Greymouth High School - 19/10/2015


Greymouth High School returned to full self governance and leadership in 2014. Considerable improvements at these levels reflect a significantly increased capacity for effective school management and direction setting. Learners are at the centre of school and classroom improvement initiatives. Student achievement is highest at NCEA Levels 1 and 2. The board and leaders are aware of the next steps the school needs to take to consolidate, and extend the momentum of the good progress being made.

ERO is likely to carry out the next review in three years.

1 Context

What are the important features of this school that have an impact on student learning?

Greymouth High School is the largest school on the West Coast of the South Island. Students attend the school from a wide geographical area.

This is the first ERO review of the school since the re-establishment of a full board and appointment of a new senior leadership team in 2014. The quality of support provided at statutory and other levels has enabled the school to make the progress needed to resume self governance and leadership.

The board, principal and senior leaders have been proactive about managing changes in the school that focus on strengthening students’ learning, achievement and wellbeing. This includes the re-structuring of some roles and responsibilities and the introduction of a range of initiatives, many of which are at an early stage of development. Many new staff have commenced at the school in recent years. The number of students with moderate to high needs is continuing to increase.

A deliberate focus on building constructive relationships with the local community is helping to strengthen links that benefit students and their learning. The strong focus on diverse education pathways, including the academies, is a positive outcome for students and the community. Active involvement with two school clusters, one of which has an e-learning focus, is also helping the school to further develop educational networks, and relationships that are supporting improvements to teaching and learning.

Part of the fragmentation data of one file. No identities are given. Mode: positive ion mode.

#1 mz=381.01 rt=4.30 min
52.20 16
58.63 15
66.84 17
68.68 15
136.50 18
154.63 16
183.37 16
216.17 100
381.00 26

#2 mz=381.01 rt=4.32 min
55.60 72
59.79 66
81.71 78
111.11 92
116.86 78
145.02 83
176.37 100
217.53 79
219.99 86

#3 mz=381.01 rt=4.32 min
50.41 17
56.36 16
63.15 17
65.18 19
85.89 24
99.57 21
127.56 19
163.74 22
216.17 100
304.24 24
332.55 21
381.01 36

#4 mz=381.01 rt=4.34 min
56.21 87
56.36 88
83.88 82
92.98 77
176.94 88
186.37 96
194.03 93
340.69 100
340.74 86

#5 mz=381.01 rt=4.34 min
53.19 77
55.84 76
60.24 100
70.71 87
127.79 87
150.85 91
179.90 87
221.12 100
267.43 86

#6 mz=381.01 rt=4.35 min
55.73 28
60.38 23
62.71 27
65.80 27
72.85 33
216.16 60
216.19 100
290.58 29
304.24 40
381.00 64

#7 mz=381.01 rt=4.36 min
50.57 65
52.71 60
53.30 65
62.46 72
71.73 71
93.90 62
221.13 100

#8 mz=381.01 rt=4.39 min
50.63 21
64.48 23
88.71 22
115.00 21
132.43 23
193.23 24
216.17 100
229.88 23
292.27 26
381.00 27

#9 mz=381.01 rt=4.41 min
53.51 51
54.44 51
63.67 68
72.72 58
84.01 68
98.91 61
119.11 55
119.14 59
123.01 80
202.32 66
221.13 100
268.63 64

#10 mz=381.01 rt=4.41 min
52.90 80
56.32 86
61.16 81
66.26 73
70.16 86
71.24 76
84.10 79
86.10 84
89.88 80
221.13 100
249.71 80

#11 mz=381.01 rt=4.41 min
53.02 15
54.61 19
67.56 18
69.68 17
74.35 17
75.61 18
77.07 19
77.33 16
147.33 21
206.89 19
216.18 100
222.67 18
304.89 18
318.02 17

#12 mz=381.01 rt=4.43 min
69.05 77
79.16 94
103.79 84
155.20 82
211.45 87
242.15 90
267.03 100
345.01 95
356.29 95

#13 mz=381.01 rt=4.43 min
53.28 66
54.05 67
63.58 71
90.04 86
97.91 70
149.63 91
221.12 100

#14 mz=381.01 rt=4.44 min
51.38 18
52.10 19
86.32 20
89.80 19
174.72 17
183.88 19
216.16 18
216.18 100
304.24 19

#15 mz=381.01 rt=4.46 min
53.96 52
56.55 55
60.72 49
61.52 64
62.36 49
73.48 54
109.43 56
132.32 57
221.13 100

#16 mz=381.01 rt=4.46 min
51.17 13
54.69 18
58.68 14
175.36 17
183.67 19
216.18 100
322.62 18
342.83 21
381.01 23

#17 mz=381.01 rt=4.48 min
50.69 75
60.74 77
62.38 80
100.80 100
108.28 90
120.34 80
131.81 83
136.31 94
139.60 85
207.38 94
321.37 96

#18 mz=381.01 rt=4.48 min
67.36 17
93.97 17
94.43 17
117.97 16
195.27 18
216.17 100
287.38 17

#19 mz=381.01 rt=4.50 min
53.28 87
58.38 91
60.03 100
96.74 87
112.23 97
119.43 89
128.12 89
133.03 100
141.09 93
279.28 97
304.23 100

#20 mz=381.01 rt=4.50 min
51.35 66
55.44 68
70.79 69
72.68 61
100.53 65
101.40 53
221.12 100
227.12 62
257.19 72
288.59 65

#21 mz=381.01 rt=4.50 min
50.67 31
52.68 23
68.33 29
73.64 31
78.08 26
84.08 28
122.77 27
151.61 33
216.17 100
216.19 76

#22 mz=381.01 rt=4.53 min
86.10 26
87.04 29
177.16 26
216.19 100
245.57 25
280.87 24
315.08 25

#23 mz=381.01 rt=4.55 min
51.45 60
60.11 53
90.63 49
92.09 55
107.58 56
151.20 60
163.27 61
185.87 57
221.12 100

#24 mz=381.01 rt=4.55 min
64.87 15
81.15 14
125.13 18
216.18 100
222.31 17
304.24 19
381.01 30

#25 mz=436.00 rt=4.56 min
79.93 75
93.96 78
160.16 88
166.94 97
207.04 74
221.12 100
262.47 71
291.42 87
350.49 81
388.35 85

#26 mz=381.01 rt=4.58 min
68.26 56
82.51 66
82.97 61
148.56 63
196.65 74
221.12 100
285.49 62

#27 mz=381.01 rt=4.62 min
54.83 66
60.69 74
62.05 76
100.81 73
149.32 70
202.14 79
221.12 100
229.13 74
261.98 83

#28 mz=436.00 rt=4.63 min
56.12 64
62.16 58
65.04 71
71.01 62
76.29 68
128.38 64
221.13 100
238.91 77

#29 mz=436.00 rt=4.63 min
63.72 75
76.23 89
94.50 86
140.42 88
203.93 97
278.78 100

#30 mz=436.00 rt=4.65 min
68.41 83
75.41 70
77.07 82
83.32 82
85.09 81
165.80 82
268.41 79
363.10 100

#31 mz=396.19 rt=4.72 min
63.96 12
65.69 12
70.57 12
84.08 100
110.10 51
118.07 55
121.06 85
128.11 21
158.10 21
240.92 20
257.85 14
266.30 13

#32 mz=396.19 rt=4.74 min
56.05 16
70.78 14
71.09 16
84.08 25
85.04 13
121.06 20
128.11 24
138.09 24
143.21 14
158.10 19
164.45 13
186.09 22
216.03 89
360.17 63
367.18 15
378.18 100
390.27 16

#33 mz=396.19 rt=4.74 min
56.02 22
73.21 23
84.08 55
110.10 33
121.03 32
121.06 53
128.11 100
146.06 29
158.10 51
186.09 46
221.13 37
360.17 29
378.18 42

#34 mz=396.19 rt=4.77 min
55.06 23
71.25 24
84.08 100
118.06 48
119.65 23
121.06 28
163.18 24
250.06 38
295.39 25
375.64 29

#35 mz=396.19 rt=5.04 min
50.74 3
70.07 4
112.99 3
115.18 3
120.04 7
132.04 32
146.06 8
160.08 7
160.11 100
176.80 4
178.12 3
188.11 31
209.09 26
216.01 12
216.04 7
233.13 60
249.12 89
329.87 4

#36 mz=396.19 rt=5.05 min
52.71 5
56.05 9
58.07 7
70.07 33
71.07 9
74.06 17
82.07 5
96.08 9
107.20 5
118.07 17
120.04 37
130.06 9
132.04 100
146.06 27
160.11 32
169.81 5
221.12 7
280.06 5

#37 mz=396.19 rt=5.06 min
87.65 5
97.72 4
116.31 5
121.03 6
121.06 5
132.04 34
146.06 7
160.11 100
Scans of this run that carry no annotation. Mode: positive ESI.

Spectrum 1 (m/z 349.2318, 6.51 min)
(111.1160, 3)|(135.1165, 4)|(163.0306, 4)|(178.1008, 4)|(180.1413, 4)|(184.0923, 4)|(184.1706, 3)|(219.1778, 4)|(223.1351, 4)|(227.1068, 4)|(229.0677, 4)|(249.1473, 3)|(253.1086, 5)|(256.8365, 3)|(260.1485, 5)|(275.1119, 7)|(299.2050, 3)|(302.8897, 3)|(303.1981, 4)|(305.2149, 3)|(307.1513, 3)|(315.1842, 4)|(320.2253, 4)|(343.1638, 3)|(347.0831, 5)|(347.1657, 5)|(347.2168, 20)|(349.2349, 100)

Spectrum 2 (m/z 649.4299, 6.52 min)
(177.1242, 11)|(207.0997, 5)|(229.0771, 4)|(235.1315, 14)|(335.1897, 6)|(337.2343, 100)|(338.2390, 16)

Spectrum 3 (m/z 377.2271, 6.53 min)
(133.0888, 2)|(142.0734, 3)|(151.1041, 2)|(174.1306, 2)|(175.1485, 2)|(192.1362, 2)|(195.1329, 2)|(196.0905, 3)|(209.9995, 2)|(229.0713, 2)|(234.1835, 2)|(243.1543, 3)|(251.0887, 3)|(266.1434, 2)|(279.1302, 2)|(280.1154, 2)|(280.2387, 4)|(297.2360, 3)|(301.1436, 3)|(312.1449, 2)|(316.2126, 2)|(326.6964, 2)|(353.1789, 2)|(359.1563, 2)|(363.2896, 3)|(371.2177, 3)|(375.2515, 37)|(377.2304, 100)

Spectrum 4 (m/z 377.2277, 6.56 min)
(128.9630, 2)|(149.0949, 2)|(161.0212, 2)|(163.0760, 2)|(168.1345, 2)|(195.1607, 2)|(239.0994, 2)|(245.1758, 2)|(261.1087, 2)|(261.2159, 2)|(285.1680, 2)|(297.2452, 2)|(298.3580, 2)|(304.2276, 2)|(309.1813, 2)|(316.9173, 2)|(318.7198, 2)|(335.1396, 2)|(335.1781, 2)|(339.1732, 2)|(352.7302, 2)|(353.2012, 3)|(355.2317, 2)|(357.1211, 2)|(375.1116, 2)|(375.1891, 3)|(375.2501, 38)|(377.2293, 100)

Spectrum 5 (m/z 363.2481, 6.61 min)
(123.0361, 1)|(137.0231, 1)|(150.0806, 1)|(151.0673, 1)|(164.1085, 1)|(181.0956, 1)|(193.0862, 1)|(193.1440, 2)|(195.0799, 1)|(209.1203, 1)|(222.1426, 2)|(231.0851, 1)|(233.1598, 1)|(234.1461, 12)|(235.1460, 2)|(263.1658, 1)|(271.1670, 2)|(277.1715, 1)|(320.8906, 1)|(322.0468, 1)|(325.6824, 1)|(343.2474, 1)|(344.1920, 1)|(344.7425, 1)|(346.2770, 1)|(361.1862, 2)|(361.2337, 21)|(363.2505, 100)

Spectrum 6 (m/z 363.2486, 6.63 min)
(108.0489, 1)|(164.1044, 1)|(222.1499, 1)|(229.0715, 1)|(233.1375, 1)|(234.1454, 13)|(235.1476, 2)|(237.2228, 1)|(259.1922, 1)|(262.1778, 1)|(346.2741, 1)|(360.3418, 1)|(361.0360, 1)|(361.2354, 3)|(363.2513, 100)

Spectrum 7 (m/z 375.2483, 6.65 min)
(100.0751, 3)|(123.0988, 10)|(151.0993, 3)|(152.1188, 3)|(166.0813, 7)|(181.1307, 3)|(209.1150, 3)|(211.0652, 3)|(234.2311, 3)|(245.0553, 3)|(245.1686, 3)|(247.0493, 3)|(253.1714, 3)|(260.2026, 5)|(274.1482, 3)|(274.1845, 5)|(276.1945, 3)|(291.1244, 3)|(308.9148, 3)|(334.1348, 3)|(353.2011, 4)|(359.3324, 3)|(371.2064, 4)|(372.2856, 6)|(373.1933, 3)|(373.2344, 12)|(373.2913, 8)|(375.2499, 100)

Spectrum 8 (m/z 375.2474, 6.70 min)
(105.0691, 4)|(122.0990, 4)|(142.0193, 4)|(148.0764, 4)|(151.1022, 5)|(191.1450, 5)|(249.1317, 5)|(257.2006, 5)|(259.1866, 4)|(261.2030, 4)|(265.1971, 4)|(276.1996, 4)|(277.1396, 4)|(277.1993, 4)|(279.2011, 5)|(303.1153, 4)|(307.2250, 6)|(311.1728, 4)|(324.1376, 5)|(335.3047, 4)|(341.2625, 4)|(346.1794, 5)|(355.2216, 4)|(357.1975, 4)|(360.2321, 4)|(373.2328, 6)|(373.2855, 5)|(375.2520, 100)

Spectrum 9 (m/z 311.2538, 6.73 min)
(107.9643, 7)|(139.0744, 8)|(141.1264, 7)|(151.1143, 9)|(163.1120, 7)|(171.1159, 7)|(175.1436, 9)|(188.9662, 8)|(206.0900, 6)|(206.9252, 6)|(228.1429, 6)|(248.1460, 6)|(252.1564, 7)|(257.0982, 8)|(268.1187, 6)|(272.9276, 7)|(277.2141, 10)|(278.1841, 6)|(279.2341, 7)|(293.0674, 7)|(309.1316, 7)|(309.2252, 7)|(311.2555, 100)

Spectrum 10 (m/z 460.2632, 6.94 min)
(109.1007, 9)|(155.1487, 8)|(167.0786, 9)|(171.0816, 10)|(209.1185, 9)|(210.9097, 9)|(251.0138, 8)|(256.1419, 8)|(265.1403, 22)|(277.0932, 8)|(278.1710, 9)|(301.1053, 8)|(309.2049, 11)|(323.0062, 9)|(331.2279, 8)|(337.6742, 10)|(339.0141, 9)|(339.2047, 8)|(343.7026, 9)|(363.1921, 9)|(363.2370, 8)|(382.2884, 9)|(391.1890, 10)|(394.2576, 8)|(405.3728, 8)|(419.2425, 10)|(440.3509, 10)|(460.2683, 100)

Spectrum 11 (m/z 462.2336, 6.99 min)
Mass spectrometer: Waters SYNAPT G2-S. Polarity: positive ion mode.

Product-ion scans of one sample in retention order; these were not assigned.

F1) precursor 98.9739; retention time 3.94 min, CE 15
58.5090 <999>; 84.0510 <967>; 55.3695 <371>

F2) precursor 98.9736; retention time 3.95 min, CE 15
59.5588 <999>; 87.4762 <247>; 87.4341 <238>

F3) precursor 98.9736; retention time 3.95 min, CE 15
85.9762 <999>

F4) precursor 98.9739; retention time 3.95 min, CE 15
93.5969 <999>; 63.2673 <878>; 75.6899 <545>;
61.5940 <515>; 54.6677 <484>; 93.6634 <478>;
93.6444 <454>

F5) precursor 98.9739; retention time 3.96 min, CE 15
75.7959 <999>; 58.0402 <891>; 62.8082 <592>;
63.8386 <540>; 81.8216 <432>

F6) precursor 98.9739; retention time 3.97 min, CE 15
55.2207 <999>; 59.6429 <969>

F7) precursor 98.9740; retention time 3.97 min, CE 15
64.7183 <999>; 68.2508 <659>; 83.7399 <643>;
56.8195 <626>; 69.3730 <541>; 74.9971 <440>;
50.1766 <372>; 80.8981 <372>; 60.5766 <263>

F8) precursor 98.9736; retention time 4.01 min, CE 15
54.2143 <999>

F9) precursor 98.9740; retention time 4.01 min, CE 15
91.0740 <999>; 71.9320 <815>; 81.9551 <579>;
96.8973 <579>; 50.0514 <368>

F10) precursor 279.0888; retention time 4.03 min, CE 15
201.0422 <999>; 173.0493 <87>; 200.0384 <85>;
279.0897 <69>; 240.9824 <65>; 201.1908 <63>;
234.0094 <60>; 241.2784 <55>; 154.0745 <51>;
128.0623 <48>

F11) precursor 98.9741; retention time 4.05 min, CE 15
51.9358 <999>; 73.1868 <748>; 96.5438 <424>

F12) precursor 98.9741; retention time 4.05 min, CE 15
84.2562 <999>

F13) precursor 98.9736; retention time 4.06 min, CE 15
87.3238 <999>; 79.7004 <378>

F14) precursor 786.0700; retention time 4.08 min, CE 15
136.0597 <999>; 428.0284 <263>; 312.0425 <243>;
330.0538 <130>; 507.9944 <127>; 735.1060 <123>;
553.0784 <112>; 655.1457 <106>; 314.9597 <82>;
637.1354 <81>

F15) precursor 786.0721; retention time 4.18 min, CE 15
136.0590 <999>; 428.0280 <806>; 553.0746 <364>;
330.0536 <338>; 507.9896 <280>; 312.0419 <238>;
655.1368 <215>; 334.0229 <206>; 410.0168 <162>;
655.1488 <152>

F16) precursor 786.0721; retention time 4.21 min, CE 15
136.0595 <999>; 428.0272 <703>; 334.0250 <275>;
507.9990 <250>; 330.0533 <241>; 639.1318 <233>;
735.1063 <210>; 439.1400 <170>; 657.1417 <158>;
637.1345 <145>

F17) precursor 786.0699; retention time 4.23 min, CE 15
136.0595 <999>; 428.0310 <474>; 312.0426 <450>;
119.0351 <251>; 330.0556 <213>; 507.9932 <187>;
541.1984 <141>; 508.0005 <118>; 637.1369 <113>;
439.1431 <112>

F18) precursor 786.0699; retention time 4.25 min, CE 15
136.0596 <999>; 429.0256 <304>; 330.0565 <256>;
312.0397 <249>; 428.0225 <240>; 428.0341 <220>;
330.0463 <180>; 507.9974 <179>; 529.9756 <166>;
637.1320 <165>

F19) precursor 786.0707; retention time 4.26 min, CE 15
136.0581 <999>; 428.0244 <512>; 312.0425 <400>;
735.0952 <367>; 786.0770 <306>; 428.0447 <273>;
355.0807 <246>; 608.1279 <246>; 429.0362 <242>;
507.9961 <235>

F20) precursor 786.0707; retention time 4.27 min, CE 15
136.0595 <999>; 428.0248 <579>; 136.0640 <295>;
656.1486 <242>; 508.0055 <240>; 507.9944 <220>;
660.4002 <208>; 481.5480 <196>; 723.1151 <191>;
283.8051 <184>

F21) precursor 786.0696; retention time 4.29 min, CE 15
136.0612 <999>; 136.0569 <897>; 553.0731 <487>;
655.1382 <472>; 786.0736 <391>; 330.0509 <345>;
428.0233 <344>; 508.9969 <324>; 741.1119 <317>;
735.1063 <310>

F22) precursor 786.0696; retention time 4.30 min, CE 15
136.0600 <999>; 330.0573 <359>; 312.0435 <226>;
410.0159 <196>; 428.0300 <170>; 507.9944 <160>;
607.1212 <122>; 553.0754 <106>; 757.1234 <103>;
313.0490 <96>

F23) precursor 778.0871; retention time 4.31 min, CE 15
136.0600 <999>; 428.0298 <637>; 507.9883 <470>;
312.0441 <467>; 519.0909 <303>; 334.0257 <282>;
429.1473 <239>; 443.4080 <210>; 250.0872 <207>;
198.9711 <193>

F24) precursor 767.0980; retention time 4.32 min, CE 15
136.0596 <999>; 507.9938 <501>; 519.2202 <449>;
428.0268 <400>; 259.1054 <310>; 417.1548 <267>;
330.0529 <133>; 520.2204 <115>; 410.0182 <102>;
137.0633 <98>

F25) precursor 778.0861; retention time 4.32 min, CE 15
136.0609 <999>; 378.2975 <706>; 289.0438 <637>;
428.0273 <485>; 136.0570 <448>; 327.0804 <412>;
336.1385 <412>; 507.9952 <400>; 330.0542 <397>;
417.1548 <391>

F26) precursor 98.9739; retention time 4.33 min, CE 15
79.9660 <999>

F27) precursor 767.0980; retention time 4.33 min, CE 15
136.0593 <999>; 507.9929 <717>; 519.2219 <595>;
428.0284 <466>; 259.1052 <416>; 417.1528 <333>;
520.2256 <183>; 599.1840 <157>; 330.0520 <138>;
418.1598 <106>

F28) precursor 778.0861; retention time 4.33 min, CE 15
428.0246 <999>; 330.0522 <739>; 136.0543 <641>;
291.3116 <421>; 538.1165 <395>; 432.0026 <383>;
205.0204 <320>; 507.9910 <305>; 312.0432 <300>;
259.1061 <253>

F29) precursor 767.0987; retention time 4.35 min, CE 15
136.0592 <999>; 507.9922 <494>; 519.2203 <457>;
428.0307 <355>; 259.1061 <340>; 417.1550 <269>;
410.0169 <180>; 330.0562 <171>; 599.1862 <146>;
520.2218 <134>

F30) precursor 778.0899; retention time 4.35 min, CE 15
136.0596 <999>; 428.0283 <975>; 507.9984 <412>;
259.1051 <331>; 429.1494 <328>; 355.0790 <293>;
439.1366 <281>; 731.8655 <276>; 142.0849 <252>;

The new board, principal and senior leadership team have participated fully in this education review. ERO’s investigations show that they have responded very well to the recommendations for improvement that were identified in the 2014 ERO review. They recognise that although significant progress has been made, considerable work has yet to be done to realise the school’s identified strategic goals for ongoing, high quality improvement at school-wide and classroom levels.

2 Learning

How well does this school use achievement information to make positive changes to learners’ engagement, progress and achievement?

The school is continuing to improve the way achievement information is used to make positive changes to learners’ engagement, progress and achievement. Examples of this progress include:

  • improved data analysis for setting annual priorities and targets that are well focused, specific and well known by teachers
  • better practices for identifying and supporting students who are underperforming
  • the increased focus on lifting the achievement of targeted students through more effective tracking and monitoring of their performance
  • improvements in the quality, rigour and regularity of reporting student progress and achievement to the board.

National Certificate of Educational Achievement (NCEA) information reflects a trend of improving achievement at Levels 1 and 2. This data also shows that 2014 NCEA literacy and numeracy achievement is very good. In 2014 Māori students achieved well at Level 1. Over time, Māori achievement across Levels 1 to 3 has fluctuated. Leaders are responsive to the need to raise achievement at NCEA Level 3 for all students, and have initiatives in place to address this.